A federal court granted Spirit Airlines a temporary restraining order Tuesday, compelling the pilots’ union to return to status quo after what the airlines says has been “a pervasive illegal work slowdown” that caused hundreds of flight cancellations and disrupted travel for more than 20,000 passengers in the past week.
The pilots union said Spirit Airlines pilots will fully comply with the court to help restore normal operations.
“We are hopeful that we can put this moment behind us and get back to serving our customers,” Spirit Airlines spokesman Paul Berry said in a statement.
The U.S. District Court ruling comes a day after anger and confusion boiled over at Fort Lauderdale-Hollywood International Airport on Monday night as nine Spirit Airlines flights were canceled, leaving hundreds of passengers stranded, according to airport officials.
What followed was chaos as frustrated passengers clashed with Spirit employees, and law enforcement officers tried to maintain order.
Video from the airport showed crowds clustered around Spirit Airlines ticket counters, with people pushing, screaming and cursing.
At one point in one of the videos, the stanchions holding in the line were knocked over, and a Broward County sheriff’s deputy was shoved to the ground. Sheriff’s deputies detained three passengers and charged them with disorderly conduct, according to arrest reports.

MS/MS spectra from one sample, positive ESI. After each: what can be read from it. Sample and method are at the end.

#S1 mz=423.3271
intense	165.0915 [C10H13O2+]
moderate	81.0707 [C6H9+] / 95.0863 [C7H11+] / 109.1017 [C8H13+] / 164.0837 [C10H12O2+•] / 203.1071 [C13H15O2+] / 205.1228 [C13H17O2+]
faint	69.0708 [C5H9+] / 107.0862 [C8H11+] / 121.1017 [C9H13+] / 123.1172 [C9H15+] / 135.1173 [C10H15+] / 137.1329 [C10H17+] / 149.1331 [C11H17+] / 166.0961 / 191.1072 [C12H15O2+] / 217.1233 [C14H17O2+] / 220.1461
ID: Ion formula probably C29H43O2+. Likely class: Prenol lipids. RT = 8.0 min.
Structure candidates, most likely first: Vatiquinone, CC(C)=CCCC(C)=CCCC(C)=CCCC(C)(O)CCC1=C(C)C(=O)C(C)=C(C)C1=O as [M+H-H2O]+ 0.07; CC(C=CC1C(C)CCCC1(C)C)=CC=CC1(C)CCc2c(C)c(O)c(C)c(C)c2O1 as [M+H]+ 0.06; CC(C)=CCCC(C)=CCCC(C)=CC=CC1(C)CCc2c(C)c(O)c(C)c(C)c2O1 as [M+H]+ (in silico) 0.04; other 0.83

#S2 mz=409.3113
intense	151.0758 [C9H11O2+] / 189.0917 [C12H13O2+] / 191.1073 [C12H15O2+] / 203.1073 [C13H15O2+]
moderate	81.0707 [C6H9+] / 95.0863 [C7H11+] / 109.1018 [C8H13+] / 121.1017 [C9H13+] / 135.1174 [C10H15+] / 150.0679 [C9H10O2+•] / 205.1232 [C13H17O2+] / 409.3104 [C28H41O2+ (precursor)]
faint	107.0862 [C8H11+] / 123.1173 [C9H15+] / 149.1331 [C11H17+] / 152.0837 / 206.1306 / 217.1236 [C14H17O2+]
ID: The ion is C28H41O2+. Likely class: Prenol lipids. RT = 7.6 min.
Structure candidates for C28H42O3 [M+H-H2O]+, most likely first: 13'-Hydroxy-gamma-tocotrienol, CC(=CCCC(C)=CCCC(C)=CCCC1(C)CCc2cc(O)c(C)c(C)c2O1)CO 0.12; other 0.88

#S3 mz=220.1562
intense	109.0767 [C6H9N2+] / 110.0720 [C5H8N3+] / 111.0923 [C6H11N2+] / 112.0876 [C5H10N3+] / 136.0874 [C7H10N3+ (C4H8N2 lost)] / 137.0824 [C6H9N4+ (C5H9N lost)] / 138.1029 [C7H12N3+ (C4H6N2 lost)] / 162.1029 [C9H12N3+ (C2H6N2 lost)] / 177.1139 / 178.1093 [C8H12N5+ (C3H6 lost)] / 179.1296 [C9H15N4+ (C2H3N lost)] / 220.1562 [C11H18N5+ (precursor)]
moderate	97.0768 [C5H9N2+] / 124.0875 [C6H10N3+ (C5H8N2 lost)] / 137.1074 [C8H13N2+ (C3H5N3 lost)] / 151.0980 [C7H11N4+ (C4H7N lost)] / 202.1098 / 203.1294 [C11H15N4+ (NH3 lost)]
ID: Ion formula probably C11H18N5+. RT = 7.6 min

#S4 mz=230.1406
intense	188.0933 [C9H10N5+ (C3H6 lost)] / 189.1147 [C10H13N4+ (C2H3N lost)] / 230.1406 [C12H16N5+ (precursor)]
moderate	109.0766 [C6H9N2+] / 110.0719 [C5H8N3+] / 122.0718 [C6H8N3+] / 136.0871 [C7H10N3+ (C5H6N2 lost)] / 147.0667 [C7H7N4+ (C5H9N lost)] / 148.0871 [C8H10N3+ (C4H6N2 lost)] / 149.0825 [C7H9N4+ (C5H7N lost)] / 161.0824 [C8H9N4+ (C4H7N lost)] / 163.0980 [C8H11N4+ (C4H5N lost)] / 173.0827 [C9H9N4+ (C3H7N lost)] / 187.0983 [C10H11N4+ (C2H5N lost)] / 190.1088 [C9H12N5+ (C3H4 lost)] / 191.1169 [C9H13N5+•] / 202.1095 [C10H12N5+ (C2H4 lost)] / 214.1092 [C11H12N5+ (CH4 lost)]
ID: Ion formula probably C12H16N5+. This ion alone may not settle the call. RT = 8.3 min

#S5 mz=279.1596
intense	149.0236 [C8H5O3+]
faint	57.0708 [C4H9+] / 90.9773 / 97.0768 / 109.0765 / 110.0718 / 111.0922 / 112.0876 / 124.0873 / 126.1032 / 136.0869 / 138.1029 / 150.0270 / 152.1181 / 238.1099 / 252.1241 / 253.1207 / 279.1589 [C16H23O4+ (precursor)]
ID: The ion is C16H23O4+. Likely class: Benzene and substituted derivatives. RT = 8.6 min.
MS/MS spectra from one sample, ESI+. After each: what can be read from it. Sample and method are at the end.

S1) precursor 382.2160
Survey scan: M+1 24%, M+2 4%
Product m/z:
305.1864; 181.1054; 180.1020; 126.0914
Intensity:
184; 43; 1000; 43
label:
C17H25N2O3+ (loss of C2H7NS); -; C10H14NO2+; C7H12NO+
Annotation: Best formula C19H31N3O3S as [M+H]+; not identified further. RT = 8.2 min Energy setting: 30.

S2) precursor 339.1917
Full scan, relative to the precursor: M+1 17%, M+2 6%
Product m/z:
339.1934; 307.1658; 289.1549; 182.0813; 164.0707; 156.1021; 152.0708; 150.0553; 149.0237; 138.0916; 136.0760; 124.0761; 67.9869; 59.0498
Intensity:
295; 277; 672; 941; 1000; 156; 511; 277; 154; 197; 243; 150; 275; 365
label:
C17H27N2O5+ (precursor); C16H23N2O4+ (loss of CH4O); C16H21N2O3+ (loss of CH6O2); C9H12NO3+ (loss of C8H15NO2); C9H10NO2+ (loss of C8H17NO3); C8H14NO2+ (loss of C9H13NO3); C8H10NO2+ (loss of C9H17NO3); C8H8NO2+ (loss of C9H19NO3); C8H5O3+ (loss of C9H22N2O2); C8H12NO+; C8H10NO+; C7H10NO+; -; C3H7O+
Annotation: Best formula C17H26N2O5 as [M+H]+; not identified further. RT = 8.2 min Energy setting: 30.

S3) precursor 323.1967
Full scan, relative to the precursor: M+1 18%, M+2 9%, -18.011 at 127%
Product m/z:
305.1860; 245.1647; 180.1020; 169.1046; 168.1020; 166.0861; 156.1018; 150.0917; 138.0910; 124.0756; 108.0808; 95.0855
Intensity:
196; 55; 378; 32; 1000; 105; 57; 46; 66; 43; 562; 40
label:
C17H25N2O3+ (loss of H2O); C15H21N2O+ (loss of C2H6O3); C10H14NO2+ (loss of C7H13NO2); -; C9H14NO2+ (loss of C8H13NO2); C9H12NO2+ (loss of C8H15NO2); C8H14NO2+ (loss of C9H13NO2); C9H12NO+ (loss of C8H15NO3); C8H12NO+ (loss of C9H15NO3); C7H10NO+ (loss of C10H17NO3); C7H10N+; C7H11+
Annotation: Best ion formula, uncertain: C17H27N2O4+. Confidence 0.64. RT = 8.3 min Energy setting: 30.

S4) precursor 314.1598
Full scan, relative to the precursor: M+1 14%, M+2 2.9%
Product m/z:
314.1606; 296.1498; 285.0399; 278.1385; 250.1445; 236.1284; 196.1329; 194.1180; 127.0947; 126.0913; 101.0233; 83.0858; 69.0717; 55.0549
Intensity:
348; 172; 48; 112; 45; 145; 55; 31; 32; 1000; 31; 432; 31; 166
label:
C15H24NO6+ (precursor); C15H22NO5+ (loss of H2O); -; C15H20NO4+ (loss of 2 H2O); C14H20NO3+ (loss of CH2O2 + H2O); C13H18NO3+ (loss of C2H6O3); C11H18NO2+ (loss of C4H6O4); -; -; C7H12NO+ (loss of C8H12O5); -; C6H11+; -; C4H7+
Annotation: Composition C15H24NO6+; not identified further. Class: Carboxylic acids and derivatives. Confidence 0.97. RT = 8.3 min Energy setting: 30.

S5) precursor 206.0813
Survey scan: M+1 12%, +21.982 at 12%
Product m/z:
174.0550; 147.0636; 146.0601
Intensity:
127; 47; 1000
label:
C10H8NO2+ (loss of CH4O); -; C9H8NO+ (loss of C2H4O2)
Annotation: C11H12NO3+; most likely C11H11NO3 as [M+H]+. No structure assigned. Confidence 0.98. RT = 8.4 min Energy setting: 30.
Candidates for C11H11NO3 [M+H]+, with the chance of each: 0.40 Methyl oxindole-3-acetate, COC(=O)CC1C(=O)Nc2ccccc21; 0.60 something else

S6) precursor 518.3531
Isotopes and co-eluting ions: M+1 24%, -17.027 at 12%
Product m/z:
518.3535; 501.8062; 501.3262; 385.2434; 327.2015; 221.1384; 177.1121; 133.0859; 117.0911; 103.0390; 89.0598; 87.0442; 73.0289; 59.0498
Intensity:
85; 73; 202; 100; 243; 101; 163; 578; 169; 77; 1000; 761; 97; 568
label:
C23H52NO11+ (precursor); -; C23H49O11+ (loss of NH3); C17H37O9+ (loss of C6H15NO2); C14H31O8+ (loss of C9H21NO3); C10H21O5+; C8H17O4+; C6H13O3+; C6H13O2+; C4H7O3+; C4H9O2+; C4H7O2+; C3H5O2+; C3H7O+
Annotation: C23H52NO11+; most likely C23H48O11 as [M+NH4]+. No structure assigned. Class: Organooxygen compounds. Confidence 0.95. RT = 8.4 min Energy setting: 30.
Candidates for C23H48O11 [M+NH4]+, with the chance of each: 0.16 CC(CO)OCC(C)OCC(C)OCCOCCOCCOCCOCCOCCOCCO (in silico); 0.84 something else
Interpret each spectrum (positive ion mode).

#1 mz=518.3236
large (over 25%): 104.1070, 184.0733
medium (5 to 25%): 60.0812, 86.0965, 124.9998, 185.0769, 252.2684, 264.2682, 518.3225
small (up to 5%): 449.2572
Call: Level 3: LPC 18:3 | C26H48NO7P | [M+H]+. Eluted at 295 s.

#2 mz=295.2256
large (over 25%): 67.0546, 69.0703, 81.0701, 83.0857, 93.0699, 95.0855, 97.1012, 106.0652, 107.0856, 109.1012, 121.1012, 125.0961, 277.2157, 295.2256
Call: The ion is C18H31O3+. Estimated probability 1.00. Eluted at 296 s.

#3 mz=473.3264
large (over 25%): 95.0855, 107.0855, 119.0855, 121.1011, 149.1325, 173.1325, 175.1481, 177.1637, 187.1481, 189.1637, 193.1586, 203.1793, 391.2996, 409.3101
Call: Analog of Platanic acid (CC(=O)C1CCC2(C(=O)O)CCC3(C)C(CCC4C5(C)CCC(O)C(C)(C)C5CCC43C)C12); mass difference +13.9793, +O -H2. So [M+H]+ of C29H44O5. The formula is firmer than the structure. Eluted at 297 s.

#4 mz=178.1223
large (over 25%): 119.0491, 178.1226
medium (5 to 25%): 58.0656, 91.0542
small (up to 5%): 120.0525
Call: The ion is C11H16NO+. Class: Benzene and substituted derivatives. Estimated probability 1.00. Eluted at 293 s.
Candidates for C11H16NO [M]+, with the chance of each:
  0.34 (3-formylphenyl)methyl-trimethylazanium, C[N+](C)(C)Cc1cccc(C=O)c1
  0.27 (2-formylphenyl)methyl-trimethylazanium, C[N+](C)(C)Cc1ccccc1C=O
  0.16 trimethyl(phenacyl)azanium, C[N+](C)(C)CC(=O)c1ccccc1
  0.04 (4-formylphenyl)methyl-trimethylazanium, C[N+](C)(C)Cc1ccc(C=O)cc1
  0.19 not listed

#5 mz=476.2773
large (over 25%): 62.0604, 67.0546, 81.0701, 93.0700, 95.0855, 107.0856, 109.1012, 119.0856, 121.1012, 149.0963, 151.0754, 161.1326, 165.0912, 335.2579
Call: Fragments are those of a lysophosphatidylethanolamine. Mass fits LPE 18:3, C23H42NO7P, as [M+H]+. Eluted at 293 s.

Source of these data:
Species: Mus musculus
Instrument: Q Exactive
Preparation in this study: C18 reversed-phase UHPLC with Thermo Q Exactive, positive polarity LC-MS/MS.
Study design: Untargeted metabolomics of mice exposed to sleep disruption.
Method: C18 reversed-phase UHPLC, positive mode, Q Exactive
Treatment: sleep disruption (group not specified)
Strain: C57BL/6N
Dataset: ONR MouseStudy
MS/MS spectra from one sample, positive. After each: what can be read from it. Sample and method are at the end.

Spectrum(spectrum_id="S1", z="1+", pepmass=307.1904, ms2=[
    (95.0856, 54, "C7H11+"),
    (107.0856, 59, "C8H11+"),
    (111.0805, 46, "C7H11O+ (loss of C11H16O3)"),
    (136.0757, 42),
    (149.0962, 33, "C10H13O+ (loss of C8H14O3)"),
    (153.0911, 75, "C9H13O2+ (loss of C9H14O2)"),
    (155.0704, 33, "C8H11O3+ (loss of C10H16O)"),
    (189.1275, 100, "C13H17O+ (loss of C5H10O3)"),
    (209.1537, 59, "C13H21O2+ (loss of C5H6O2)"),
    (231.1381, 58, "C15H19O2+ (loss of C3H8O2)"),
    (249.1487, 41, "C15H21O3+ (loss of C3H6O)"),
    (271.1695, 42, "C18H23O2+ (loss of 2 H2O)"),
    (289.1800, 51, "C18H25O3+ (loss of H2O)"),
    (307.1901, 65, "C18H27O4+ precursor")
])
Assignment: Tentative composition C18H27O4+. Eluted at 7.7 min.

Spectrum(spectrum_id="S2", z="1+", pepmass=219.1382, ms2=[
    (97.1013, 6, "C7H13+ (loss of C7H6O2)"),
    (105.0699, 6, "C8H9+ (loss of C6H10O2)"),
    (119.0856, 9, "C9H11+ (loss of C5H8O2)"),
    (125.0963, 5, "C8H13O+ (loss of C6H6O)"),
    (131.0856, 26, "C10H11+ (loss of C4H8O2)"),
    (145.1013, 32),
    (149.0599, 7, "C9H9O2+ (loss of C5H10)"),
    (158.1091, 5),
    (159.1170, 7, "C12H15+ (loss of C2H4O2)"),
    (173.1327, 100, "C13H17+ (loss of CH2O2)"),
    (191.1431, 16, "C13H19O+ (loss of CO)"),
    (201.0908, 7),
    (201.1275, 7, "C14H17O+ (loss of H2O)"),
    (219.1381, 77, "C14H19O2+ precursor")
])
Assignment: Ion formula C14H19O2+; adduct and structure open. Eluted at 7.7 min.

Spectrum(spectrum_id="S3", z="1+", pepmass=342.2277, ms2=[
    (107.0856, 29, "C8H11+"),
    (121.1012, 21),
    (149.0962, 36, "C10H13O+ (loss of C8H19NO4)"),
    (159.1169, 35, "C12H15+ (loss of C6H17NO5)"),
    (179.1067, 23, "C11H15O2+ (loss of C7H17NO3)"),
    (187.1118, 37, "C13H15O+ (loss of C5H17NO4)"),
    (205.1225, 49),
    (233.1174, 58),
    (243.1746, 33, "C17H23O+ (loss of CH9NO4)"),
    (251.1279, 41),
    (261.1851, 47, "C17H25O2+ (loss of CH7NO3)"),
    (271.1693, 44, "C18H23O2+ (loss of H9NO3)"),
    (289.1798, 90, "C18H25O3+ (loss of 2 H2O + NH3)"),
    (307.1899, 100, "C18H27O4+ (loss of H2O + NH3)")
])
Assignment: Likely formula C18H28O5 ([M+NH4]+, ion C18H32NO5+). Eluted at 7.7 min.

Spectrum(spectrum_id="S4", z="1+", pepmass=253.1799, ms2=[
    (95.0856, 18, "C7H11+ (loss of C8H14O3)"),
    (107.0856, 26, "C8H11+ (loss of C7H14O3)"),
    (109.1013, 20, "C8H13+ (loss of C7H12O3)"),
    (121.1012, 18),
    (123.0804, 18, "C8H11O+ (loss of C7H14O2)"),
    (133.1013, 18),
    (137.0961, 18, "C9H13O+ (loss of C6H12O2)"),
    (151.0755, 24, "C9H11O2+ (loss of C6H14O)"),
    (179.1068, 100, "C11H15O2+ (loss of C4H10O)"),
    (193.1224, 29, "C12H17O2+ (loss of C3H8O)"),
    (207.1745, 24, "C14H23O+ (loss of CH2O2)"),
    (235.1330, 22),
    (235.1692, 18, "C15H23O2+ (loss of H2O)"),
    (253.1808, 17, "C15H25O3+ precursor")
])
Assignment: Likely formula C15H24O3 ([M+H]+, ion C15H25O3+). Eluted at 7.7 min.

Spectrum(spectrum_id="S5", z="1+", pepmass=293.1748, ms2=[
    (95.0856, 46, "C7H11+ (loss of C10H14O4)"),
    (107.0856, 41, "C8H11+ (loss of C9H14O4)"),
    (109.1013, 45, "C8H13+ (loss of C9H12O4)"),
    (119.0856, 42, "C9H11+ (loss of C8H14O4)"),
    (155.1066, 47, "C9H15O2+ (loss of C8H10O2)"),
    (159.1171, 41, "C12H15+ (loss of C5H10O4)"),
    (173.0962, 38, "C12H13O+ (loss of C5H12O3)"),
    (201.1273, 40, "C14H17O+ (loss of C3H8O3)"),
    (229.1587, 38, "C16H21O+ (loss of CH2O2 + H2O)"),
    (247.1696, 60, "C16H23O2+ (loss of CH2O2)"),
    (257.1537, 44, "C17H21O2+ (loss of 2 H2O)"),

The flight cancellations were reportedly the result of a legal dispute between the budget airline and the Air Line Pilots Association International (ALPA).
In a statement to The Washington Post, Spirit Airlines blamed its pilots for the cancellations and the resulting chaos. About 300 Spirit Airlines flights have been canceled in the past week, according to a lawsuit Spirit lawsuit filed against ALPA on Monday.
ALPA disputed the airline’s accusations. But on Tuesday afternoon it said Spirit pilots “are committed to helping impacted passengers and the company restore normal operations.
“The court has spoken and Spirit pilots will fully comply with the order handed down, which is completely in line with our overriding goal: the resumption of normal operations. We call on the company to join forces with ALPA and the Spirit pilots to do just that,” ALPA said in a statement
The pilot actions have impacted about 15 percent of flights across the network, Spirit said. The U.S. District Court in South Florida has scheduled a May 15 hearing for a preliminary injunction.
“We sincerely apologize to our customers for the disruption and inconveniences they have suffered,” Berry said. “We believe this is the result of intimidation tactics by a limited number of our pilots affecting the behavior of the larger group.”
Authorities say the behavior of a few passengers at Fort Lauderdale Monday night caused a crowd of about 500 people to “become enraged, fearful, or visually upset.” The incident, an arrest report said, “resembled the start of a riot.”
One of the passengers became “increasingly aggressive to the point of near violence” toward an airline employee, according to the arrest report. The passenger then “challenged deputies with threatened physical violence,” the report said.
SOURCE: Amy B Wang and Luz Lazo
The Washington Post